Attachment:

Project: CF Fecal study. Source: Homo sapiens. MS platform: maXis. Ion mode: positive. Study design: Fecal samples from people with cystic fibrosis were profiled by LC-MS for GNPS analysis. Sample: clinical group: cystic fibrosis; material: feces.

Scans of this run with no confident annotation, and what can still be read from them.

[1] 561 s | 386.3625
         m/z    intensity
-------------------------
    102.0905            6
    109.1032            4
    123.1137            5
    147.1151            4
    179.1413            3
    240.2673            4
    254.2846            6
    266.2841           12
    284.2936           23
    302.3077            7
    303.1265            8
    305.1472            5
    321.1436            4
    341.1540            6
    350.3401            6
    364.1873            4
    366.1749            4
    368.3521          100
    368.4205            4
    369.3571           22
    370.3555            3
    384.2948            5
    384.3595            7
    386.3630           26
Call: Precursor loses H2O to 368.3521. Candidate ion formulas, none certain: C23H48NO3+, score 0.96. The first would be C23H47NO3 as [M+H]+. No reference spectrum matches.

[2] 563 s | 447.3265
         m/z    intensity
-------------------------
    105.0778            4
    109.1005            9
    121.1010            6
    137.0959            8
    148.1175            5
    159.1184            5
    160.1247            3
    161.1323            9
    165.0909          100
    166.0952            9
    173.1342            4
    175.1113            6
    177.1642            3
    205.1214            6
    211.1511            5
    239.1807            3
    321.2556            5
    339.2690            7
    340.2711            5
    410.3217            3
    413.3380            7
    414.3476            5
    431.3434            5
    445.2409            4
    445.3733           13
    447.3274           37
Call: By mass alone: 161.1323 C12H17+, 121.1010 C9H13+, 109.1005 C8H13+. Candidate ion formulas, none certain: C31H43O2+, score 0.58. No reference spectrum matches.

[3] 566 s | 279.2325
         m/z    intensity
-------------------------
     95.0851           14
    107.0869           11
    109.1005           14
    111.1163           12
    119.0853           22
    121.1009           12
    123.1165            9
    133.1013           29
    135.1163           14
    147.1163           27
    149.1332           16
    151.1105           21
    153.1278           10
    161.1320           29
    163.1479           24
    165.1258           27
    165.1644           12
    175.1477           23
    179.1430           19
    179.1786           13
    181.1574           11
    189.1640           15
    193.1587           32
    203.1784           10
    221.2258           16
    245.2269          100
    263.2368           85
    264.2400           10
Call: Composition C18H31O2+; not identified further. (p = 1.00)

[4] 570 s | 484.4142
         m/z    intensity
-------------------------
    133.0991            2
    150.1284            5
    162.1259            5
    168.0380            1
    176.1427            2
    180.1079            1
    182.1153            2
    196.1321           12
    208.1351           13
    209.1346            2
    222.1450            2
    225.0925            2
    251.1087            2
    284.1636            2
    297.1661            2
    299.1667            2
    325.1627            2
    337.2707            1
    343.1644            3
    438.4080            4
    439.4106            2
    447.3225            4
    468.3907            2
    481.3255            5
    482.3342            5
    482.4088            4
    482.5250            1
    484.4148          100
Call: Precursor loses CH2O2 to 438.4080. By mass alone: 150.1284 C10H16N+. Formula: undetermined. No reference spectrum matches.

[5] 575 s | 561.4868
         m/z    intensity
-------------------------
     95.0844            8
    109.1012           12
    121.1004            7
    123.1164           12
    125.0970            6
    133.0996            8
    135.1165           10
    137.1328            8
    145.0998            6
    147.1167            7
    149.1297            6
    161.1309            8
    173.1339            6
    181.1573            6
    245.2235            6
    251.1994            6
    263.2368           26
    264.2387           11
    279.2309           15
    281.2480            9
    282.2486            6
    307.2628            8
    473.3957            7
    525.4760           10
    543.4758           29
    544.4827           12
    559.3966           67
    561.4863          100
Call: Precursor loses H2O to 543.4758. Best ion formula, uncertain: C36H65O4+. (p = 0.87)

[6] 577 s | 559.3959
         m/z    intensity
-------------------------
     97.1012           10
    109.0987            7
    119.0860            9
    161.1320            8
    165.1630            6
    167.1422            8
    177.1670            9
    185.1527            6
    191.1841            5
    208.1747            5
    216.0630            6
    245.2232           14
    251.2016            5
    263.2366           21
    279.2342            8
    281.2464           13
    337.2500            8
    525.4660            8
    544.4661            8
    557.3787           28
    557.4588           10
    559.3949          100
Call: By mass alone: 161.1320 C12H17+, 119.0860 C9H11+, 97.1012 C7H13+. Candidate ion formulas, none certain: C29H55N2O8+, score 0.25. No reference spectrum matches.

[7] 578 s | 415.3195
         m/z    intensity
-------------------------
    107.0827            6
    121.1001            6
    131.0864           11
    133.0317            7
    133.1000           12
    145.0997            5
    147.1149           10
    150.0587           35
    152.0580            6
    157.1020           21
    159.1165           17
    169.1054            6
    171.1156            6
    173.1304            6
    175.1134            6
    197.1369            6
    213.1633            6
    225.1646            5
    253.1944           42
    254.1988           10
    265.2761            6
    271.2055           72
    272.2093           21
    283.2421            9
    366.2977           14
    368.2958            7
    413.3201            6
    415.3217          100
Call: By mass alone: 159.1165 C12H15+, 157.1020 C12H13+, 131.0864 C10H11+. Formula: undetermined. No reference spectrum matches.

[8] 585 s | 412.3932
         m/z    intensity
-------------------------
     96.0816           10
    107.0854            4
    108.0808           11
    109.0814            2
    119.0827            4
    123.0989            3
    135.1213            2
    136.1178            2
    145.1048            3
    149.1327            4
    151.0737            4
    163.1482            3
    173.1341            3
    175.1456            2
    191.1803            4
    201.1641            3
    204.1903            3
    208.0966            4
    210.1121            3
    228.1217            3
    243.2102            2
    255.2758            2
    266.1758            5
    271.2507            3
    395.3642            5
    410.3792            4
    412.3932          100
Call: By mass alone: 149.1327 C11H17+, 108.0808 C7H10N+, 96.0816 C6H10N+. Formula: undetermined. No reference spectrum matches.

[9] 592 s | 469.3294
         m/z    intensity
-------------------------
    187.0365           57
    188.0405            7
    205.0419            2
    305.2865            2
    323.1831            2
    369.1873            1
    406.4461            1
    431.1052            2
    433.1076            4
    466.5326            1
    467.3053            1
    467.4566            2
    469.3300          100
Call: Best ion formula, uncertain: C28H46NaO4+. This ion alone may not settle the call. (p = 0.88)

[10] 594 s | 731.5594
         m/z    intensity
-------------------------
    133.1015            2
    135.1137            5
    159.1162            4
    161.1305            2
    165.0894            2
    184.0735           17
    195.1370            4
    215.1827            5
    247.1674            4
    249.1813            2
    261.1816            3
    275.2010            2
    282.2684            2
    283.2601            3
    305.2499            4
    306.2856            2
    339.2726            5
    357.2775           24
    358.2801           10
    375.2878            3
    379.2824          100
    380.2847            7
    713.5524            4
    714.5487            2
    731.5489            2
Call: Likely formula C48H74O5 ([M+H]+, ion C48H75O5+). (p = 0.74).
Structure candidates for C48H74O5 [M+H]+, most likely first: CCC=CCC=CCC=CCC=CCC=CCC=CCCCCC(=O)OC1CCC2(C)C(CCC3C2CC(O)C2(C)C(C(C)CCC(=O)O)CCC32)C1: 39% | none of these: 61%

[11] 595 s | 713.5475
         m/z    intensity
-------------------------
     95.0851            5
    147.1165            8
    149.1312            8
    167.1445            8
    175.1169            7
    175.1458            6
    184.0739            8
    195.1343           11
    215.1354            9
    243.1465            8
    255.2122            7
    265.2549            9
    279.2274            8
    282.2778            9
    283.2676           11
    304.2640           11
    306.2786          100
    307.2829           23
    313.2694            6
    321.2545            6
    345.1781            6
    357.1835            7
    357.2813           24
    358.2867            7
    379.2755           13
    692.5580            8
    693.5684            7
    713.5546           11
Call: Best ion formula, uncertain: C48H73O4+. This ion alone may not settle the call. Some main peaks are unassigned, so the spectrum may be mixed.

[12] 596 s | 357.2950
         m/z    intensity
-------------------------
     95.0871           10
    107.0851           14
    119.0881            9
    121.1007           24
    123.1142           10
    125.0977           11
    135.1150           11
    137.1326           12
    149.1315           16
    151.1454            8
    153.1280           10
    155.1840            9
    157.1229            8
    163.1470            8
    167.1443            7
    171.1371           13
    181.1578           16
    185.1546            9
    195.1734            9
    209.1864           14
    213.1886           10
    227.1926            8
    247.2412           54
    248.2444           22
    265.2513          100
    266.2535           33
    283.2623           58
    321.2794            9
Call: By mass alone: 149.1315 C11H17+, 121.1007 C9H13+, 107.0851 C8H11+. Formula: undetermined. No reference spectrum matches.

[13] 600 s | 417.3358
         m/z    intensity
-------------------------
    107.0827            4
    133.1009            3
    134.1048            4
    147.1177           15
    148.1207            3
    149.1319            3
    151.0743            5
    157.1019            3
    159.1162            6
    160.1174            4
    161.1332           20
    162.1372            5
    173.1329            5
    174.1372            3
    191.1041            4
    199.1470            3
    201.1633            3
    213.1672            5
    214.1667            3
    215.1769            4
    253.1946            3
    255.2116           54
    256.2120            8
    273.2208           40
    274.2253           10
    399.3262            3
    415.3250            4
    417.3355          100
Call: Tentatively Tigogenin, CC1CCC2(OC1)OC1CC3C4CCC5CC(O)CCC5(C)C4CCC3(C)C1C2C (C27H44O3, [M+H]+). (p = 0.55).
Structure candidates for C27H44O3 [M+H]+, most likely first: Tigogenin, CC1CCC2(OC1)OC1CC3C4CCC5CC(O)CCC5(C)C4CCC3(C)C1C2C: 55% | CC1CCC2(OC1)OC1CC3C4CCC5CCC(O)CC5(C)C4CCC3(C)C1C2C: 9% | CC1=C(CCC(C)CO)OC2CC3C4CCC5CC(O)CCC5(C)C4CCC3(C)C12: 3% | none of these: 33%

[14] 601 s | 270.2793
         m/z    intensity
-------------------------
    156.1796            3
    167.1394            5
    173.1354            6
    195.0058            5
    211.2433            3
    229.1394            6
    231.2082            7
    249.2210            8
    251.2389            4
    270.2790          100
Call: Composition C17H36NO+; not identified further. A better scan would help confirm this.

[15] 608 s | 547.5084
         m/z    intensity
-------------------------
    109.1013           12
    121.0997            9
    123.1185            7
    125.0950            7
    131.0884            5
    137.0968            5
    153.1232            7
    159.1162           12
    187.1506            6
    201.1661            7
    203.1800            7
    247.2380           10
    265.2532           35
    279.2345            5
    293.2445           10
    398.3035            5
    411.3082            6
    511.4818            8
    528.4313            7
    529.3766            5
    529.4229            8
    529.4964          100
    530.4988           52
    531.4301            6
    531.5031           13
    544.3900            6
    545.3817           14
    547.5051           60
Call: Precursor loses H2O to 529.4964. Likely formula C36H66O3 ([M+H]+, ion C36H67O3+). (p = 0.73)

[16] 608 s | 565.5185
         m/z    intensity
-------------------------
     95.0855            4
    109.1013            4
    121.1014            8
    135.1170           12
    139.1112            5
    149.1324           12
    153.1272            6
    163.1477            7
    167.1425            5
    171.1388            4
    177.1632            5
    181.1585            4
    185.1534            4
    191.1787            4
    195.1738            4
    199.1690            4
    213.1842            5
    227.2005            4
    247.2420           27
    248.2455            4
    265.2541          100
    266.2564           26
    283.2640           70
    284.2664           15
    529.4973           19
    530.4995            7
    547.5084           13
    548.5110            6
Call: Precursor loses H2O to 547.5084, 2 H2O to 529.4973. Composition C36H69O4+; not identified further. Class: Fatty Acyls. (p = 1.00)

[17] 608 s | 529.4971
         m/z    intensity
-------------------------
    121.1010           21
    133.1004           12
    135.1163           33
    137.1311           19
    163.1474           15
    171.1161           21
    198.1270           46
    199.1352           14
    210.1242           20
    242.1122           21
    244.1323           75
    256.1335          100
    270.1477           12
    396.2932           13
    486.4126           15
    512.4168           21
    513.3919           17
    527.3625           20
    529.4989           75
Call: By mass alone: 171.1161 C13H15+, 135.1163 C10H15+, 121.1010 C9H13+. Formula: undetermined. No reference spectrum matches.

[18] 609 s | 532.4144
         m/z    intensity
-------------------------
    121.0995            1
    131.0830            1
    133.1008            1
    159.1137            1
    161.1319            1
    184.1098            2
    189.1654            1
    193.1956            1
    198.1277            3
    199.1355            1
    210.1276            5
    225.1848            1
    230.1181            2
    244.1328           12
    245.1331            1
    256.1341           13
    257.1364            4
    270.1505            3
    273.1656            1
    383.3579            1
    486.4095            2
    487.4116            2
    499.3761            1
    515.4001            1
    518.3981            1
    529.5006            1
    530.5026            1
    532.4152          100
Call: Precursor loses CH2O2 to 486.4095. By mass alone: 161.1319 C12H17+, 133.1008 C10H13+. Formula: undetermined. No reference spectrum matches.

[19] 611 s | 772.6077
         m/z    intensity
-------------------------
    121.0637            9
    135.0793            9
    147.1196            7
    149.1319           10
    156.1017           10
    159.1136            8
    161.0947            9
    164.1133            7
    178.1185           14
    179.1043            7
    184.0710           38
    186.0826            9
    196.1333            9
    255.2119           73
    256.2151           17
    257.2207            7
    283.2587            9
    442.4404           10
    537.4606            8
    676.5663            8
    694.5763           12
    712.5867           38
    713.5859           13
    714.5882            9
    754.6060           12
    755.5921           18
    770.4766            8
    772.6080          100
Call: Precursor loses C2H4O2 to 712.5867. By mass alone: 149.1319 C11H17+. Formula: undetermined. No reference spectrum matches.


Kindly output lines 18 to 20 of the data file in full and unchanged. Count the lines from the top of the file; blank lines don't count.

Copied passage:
    321.1436            4
    341.1540            6
    350.3401            6